Do the women have any redeeming qualities?
Though these female characters are largely unsympathetic—what with their gossipy, selfish, catty, and envious personality traits—it is important to remember the context in which they exist. Regardless of their power over their husbands, they are still relegated to the role of wife and mother. They are still judged on their appearances and their adherence to social norms. They live in a small town where deviant ideas and behaviors are not at all welcome. Their "power" is flimsy, in fact, for while they might enjoy dressing down their husbands, they have no real power. They have to have sex and procreate with their husbands, they do not get to pursue certain careers, they could be raped, etc. The fact is, being a woman in 1930s-1940s America, especially in a small Southern town, is no easy feat. Thus, perhaps the reader can keep these things in mind, while not excusing the characters' meanness, and come to appreciate at the least Mrs. Pike's iconoclasm and perceptiveness, Leota's sassiness, and Mrs. Fletcher's stubbornness.
What is the point of Billy Boy?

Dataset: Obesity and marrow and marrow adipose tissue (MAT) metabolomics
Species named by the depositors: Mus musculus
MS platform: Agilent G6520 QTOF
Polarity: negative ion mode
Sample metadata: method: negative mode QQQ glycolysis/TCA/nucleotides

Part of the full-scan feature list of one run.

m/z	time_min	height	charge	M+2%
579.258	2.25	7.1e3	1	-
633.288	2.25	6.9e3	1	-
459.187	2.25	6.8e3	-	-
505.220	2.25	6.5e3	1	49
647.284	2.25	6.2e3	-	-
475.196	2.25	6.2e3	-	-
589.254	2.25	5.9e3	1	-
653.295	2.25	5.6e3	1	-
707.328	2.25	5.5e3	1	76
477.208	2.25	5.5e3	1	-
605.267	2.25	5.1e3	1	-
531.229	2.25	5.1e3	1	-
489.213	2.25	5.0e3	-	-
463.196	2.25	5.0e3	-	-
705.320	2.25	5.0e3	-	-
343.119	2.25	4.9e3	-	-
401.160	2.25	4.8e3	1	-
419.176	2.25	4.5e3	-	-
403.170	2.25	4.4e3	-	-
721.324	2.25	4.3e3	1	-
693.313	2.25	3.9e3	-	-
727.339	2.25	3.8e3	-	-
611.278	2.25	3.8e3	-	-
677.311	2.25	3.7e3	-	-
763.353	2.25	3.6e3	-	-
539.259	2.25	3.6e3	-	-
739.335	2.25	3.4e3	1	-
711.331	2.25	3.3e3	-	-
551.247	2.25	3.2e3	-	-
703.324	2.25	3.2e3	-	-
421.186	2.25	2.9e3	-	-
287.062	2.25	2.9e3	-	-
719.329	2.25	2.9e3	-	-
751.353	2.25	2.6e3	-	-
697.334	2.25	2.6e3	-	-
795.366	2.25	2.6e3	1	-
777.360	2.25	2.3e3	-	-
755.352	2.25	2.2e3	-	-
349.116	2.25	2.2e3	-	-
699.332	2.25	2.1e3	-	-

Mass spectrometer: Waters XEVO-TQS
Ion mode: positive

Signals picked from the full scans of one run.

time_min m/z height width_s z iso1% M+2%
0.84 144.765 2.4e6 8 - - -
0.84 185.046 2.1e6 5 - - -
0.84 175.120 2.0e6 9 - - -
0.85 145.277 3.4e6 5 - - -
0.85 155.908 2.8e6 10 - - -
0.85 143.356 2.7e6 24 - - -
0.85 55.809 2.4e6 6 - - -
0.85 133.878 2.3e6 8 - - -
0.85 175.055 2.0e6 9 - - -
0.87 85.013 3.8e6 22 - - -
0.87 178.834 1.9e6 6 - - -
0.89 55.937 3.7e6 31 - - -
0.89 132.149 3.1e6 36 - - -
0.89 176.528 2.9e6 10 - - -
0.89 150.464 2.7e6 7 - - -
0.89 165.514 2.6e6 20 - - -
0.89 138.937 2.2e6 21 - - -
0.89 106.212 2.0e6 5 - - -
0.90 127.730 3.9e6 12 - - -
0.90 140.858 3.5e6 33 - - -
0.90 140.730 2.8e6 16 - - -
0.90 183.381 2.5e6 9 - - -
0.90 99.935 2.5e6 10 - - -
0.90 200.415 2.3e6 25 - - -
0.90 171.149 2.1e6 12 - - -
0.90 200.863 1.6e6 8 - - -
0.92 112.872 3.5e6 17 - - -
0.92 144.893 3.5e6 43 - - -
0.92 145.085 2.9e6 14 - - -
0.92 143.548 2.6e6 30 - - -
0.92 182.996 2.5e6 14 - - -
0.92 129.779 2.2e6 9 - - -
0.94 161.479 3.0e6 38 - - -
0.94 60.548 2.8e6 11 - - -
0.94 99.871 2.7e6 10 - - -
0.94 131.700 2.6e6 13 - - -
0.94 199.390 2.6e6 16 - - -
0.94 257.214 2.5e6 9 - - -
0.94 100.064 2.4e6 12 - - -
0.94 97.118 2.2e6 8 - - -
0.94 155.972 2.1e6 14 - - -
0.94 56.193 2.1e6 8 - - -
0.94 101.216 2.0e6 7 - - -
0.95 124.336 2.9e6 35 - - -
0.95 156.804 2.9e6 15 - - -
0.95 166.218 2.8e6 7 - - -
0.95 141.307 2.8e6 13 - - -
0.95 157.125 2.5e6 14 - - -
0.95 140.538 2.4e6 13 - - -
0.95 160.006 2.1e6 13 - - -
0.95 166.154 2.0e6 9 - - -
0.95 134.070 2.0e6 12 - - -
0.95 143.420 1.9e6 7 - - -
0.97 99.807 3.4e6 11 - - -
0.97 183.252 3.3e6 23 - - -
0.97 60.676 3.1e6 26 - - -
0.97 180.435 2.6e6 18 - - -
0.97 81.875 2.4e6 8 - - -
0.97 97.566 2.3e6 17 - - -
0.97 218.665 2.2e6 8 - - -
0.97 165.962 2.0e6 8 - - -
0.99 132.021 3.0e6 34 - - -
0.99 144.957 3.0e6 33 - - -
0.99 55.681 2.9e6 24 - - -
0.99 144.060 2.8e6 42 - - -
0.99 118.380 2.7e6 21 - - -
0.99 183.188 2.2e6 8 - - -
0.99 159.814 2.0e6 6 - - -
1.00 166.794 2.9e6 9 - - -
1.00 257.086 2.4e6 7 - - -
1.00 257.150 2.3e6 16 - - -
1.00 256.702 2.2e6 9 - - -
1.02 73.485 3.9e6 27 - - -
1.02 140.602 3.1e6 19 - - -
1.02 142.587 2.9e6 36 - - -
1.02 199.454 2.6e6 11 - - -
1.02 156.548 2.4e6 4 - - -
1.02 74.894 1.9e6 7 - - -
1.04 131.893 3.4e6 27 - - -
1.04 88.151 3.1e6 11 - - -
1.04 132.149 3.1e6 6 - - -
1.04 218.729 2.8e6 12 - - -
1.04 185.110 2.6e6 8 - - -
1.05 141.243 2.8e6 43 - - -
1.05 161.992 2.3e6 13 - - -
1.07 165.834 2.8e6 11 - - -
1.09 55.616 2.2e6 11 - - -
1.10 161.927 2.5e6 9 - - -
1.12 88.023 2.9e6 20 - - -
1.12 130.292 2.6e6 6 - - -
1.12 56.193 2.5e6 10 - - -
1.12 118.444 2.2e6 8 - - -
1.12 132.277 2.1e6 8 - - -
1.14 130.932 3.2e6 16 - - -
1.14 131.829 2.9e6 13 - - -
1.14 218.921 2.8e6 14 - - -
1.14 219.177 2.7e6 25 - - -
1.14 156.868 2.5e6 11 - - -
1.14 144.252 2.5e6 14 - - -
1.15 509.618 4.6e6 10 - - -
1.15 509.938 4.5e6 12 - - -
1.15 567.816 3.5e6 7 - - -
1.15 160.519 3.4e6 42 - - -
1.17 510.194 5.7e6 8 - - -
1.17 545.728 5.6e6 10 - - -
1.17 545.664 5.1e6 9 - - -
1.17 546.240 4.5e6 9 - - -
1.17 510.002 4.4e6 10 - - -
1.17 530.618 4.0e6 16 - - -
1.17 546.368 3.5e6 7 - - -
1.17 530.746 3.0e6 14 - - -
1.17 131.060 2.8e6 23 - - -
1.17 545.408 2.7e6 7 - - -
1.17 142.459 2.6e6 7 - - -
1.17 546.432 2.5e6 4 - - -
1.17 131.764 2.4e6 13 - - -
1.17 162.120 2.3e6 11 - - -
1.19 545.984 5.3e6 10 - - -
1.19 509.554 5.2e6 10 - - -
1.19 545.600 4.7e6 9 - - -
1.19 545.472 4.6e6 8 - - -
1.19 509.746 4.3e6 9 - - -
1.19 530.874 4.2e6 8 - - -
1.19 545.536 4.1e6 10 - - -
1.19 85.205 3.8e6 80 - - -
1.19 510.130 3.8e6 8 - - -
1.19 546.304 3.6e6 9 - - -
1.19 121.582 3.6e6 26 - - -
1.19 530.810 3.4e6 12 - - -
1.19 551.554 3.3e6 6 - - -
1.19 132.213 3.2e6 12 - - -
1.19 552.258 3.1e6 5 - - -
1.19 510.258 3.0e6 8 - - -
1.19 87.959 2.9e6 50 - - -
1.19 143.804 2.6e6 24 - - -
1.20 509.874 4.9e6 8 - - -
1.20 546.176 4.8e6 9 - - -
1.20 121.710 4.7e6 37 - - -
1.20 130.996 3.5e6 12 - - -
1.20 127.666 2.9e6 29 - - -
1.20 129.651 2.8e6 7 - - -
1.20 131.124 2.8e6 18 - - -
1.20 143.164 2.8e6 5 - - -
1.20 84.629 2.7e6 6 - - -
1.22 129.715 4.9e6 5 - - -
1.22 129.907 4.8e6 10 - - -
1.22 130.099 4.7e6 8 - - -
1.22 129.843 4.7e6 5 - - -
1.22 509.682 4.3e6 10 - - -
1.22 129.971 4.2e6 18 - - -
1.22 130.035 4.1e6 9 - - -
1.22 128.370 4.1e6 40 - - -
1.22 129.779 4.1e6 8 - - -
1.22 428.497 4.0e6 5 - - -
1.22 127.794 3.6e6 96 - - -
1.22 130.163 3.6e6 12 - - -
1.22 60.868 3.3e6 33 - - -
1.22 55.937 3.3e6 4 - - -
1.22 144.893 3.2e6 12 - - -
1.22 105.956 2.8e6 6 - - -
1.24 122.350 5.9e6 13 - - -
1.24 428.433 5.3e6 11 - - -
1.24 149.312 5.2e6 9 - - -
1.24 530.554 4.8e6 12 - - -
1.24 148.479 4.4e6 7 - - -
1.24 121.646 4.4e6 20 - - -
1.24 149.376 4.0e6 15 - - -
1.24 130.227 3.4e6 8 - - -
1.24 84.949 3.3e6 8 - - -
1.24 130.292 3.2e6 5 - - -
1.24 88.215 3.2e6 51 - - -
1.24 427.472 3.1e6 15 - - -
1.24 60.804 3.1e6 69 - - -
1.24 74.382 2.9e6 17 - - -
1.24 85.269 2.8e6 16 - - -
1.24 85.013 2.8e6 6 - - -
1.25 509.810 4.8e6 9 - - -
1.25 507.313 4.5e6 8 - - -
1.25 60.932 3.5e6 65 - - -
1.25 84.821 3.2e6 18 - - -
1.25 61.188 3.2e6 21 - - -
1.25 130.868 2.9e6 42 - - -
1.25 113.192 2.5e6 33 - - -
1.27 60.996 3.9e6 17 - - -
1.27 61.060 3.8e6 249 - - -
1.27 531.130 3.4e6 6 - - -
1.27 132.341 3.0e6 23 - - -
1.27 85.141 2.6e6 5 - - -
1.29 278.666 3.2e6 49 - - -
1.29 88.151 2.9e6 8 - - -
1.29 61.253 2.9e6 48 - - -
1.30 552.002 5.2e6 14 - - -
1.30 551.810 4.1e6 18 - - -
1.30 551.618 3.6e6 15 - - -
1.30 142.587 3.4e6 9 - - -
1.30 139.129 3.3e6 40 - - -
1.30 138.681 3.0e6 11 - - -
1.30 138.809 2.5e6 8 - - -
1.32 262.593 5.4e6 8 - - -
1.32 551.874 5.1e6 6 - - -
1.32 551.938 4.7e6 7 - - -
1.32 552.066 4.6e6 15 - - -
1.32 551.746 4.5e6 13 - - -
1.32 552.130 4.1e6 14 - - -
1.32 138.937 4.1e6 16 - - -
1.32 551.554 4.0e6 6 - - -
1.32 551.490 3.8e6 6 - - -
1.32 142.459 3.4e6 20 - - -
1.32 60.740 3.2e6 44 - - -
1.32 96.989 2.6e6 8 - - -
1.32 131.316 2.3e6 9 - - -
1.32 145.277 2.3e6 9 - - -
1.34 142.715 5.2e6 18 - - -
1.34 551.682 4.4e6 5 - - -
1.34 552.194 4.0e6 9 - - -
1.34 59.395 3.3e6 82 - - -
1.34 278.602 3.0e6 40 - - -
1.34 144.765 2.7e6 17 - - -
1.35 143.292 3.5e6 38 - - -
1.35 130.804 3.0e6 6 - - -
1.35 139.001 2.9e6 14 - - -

In his article on the pedantic approaches to the story, scholar Marshall Toman explains that a lot of times students have a bit of difficulty understanding Billy Boy's role. Toman explains that the child affects the reader's ultimate perception of the women, reinforcing what has become clear thus far: "Billy Boy serves not only to highlight the repression of male assertion (he is continually told to stop one of his actions) but also, and more important, to underscore the women's error, that their tactics are self-defeating."
Who are the real "freaks" of the text?
By the time the reader gets to the end of the story, and especially after hearing Billy Boy's parting shot, it is clear that the women are the real "freaks" in the tale. The freak show purports to have aberrations of nature, and attendees marvel at the exhibited figures' deformities and abnormalities, but Leota and Mrs. Fletcher and Mrs. Pike reveal themselves as the twisted, ghastly ones. They are full of envy, deceit, pride, ignorance, and selfishness. They delight in controlling their husbands, witnessing the foibles of other women, and elevating themselves. They care little for the four women in California who are raped, but rather lament Mrs. Pike's good fortune. They are the ones whom we should look on as unflattering specimens of humanity.